During COVID, he’s continued to create, although he hasn’t been able to tour and perform.
Since spring of 2020 he’s been working with a friend to create music and soundscapes for hospital Recharge Rooms where health practitioners can go for much needed rest. “We worked with sonic and visual elements for a fuller multi-sensory experience.” There are about 30 of these rooms around the country, he said, and preliminary research indicates a 15-minute visit to the room can result in almost a 60% stress reduction, possibly preventing the onset of PTSD.
Although there is so much suffering going on in the world, he’s been able to step back from a typically very busy travel and concert schedule and focus on creating.
He’s partnered with Ryan O’Neal on a new track “Hope,” available on Spotify, which is raising money to help orphans.
He’s also composed a new violin concerto, “Edge of a Dream,” that he plans to premiere in 2023.
It should be noted, that on Saturday night Fain will be playing on a spectacular violin made by Francesco Gobetti, in Venice in 1717, “the Golden Period of violin-making.” The “Moller,” is on extended loan from Clement and Karen Arrison through the efforts of the Stradivari Society of Chicago.
The Mendelssohn concerto “is the bar every concerto is held up against,” said music director Allan R. Scott. It’s one of Mendelssohn’s largest orchestral works and is “very virtuosic for the soloist.”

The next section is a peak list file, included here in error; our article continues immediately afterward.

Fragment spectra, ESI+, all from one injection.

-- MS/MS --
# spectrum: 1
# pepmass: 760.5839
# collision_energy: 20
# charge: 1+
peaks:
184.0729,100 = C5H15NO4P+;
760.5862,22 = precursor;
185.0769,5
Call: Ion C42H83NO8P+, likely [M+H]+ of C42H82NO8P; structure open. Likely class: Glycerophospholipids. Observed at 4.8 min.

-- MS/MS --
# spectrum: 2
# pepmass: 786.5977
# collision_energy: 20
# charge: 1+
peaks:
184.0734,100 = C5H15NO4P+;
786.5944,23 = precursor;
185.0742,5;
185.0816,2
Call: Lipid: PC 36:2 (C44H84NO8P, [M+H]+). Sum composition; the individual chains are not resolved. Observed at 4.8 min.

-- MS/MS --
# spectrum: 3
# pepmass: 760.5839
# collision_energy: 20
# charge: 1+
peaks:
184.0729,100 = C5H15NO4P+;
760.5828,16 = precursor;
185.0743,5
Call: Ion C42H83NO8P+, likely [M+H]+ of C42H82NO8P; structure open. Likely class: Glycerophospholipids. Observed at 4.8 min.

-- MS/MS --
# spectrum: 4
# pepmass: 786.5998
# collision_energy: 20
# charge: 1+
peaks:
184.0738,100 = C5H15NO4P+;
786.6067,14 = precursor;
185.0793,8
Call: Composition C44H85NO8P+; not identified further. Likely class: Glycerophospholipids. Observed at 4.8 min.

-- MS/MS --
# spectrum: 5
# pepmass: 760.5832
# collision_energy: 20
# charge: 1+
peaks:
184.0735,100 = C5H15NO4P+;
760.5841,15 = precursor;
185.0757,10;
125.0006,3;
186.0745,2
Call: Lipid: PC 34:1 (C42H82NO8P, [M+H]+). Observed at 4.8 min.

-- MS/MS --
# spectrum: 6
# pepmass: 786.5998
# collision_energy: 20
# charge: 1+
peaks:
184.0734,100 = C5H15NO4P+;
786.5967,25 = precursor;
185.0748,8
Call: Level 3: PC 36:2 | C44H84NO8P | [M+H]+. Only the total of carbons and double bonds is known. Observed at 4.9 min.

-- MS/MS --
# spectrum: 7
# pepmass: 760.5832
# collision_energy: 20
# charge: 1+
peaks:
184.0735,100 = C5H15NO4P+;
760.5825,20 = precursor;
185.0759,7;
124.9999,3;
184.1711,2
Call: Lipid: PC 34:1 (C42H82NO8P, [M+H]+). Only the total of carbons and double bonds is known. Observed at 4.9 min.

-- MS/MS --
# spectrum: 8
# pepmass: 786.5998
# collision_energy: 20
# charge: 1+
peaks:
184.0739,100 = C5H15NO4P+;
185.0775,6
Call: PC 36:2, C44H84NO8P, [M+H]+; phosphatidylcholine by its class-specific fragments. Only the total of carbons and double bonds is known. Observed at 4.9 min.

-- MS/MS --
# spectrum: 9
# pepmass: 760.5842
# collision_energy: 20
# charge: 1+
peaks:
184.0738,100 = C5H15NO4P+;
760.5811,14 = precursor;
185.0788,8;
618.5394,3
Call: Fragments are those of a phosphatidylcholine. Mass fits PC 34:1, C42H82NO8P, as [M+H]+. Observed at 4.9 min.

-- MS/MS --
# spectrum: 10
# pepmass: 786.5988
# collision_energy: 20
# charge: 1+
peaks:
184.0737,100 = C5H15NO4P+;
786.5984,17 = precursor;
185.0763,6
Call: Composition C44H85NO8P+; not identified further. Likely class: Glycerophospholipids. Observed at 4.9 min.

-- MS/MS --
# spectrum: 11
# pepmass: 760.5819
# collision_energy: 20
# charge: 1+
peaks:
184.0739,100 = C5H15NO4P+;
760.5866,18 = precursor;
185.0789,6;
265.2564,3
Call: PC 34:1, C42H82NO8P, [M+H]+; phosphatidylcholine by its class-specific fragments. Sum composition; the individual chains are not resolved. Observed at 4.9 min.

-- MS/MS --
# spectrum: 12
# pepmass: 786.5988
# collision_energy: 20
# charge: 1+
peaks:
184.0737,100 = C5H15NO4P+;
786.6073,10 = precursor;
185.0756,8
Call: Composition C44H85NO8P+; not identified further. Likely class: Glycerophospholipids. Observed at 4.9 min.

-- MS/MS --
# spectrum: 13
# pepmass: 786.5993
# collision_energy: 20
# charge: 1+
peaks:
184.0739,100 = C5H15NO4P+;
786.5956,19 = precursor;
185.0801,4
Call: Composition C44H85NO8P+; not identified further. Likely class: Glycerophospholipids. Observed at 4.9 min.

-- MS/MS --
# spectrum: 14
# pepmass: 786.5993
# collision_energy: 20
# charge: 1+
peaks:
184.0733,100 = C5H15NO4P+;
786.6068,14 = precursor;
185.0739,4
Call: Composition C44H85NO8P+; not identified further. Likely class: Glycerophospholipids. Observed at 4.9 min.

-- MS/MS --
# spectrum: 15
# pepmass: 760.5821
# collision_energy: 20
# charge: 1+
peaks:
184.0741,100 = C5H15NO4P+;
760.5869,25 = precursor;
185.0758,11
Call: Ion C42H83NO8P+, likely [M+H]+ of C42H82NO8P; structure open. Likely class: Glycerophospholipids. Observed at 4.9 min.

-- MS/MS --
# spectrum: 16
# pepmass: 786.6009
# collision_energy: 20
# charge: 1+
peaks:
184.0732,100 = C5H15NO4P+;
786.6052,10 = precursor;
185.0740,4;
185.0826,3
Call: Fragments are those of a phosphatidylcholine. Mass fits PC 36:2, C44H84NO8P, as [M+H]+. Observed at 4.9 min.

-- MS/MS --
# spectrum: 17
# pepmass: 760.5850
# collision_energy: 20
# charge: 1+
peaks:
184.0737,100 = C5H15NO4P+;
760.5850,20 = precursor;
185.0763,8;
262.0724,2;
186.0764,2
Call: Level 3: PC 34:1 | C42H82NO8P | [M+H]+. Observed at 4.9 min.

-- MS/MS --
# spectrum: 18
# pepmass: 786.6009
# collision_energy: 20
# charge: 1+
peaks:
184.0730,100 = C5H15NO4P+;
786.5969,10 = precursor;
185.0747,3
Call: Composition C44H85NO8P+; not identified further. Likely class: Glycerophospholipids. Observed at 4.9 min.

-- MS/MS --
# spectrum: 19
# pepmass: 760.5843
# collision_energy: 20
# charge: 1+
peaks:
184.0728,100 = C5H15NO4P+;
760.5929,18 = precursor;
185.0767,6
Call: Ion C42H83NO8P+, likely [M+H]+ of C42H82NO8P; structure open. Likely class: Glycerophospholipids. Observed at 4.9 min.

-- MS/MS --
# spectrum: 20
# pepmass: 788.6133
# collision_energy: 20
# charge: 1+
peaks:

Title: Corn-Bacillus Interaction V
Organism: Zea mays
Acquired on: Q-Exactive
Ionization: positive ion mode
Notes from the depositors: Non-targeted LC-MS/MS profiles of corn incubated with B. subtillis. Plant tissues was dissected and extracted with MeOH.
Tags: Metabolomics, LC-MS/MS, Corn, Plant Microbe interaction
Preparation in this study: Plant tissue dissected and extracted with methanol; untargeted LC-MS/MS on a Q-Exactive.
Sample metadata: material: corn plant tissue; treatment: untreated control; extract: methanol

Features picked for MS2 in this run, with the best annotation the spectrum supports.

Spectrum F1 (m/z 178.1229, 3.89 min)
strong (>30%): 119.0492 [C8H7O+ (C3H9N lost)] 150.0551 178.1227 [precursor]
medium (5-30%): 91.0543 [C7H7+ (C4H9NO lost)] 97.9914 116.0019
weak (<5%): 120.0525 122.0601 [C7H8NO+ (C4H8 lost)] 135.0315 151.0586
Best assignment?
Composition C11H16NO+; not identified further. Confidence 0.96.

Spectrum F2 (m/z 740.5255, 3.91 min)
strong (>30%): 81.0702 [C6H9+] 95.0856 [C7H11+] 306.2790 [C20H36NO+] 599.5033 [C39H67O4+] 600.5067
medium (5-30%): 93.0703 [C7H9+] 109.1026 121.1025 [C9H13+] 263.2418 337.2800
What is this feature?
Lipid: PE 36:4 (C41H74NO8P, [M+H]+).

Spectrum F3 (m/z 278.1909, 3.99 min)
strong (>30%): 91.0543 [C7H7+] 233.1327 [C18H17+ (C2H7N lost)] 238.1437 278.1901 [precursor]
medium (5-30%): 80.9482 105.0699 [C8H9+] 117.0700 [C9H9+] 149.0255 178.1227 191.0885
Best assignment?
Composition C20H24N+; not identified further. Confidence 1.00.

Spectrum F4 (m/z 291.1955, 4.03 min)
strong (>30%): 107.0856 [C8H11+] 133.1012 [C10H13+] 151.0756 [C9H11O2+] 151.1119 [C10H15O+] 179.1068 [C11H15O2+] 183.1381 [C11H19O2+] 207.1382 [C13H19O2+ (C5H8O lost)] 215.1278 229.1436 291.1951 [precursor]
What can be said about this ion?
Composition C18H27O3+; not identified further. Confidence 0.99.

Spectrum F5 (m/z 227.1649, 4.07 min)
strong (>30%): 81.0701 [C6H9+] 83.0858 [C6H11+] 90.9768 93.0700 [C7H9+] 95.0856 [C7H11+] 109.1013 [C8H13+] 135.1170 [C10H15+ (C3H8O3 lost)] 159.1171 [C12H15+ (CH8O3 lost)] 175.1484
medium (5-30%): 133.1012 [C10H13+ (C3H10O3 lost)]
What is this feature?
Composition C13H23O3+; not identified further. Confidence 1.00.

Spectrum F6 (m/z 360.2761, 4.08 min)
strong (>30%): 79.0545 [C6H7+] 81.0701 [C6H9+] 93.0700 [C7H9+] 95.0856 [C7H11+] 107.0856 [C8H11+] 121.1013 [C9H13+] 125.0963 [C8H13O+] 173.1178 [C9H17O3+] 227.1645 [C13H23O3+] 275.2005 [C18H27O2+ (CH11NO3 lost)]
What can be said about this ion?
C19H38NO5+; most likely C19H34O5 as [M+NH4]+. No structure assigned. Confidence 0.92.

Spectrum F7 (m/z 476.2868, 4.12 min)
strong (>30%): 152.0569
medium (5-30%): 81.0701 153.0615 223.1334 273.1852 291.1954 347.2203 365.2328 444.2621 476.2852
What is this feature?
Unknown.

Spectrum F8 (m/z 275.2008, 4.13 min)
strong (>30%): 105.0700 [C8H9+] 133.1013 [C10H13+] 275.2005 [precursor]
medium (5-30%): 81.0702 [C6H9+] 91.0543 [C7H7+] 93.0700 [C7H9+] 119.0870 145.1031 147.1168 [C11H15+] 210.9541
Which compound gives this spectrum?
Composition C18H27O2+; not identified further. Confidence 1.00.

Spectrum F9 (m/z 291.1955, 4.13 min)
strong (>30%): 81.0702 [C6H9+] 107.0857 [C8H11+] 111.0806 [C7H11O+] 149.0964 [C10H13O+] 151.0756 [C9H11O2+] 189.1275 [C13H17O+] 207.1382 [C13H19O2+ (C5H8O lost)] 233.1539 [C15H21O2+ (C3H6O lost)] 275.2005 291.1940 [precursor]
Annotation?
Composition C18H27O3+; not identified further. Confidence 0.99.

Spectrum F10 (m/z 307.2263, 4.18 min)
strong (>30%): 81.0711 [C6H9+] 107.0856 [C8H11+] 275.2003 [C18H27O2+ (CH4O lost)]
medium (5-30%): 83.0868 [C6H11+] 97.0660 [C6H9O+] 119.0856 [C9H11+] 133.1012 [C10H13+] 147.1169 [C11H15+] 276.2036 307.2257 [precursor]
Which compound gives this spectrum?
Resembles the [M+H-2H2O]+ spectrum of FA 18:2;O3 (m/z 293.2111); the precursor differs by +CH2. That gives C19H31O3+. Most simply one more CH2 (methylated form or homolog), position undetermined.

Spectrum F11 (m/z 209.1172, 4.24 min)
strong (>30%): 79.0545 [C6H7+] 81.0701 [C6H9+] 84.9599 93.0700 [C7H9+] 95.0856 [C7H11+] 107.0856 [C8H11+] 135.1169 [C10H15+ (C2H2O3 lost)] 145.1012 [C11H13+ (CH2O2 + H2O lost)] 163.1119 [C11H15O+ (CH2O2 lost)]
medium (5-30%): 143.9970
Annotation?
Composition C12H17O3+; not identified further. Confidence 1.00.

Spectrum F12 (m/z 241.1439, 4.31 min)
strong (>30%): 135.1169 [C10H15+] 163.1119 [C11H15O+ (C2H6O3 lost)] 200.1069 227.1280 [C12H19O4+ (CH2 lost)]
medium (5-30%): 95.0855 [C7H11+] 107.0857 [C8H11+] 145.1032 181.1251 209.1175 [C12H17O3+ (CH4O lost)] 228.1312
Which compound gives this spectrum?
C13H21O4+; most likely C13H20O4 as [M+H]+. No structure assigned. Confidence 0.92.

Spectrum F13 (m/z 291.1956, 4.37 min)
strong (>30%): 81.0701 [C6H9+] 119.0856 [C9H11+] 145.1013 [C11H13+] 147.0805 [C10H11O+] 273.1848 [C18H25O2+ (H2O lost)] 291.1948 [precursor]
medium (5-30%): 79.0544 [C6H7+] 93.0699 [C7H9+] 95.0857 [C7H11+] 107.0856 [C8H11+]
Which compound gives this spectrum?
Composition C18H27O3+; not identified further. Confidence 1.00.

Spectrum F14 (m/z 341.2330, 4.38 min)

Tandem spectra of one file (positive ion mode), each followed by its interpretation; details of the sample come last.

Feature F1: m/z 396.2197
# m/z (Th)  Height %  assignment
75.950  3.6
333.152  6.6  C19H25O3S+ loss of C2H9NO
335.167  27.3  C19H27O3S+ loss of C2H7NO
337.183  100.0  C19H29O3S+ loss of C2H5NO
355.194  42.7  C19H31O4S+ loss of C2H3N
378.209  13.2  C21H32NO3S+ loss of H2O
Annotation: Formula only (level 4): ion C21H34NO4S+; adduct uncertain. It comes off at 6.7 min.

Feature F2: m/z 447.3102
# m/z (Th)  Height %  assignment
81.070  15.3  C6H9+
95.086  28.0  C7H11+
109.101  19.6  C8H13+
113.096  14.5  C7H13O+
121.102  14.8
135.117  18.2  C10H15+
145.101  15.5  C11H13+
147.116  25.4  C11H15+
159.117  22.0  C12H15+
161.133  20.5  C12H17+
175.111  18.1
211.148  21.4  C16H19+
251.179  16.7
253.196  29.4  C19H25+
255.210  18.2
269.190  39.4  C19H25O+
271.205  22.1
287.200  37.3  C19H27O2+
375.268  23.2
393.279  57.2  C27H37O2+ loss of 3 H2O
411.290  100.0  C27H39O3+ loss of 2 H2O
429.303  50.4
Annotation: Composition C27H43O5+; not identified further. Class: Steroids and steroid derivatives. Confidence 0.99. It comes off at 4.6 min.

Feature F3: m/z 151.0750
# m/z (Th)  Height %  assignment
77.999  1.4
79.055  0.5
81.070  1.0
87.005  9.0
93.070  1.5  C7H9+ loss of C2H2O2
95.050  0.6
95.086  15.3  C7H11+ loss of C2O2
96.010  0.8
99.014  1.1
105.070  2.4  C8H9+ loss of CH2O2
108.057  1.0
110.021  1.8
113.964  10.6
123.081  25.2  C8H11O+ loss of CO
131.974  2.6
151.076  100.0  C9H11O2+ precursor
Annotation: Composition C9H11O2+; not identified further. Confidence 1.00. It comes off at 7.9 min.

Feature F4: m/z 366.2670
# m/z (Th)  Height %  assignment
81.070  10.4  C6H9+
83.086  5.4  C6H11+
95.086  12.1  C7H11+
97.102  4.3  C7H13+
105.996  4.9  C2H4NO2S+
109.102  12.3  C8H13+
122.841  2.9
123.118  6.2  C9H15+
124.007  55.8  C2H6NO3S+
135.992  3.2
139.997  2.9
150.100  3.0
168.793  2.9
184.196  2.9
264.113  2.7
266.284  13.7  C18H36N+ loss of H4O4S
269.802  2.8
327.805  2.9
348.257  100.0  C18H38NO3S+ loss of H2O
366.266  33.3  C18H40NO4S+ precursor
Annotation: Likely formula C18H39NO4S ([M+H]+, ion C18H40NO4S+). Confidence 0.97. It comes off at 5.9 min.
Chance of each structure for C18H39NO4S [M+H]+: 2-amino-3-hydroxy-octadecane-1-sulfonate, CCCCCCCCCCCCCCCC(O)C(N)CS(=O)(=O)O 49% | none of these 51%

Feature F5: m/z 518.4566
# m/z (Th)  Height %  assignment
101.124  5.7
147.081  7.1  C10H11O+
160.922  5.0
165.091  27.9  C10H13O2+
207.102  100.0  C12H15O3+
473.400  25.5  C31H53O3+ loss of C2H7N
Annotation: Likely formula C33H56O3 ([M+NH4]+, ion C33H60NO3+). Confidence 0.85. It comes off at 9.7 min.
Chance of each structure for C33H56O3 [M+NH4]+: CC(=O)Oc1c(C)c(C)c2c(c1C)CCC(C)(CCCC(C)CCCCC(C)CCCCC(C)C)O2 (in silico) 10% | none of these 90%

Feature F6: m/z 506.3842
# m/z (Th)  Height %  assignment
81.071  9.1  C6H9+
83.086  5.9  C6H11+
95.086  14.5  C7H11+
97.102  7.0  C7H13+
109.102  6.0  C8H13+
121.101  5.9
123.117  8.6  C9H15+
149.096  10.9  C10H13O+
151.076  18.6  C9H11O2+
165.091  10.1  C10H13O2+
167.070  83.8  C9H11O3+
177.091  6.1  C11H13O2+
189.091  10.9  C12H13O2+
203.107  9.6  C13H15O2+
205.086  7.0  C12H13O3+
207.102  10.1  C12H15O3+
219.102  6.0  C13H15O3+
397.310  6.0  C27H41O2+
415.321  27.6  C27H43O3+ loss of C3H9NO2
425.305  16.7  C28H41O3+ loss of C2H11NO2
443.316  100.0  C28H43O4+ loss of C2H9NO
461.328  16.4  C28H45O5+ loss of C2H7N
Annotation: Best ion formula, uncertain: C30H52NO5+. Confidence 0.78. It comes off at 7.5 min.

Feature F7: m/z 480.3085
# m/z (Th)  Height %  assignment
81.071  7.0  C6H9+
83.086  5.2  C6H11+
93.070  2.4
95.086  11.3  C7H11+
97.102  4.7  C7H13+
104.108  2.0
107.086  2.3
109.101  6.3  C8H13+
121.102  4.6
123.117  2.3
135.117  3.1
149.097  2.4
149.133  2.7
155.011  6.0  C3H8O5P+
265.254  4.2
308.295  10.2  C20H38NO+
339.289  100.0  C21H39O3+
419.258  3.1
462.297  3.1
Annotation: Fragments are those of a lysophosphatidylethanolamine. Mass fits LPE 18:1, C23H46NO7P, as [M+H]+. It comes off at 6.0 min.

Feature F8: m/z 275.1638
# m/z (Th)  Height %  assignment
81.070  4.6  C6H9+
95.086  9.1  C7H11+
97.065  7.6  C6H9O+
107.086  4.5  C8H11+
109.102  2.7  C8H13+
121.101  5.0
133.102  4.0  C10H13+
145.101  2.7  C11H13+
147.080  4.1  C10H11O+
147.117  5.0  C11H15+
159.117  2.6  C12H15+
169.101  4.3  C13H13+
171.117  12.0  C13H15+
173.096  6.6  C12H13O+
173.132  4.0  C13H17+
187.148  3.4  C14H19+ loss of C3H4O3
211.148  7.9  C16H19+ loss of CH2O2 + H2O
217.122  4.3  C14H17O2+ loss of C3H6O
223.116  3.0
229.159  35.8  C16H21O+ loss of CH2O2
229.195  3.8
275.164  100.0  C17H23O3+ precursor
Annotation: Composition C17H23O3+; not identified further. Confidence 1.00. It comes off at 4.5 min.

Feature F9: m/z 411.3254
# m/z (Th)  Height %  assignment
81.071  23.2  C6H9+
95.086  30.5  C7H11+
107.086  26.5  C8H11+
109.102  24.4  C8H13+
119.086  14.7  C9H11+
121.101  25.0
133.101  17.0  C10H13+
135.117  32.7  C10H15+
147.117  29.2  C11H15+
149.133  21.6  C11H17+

“It’s a major warhorse piece and to do that with Tim is going to be great. Once people hear it, they know they’re experiencing something profound.
“I think when you hear Mendelssohn... you’re hearing a masterpiece and an incredible player.”
The second part of the concert, Symphony No. 1 by Georges Bizet “is a very feel-good piece.”
This is a lesser-played work by Bizet, who is best known for his opera “Carmen.”
“We’re ending the season with a musical smile,” Scott said.
He’s very proud that the symphony performed a complete season, despite the pandemic, only missing one concert.
There is no charge for Saturday’s HomeStream concert, but there will be an option to make an online donation to the symphony.
For information, call the Symphony Box Office 442-1860 or visit the Symphony Box Office, located on the ground floor of the Placer Building, 21 N. Last Chance Gulch, Suite 100, between 10 a.m. and 4 p.m.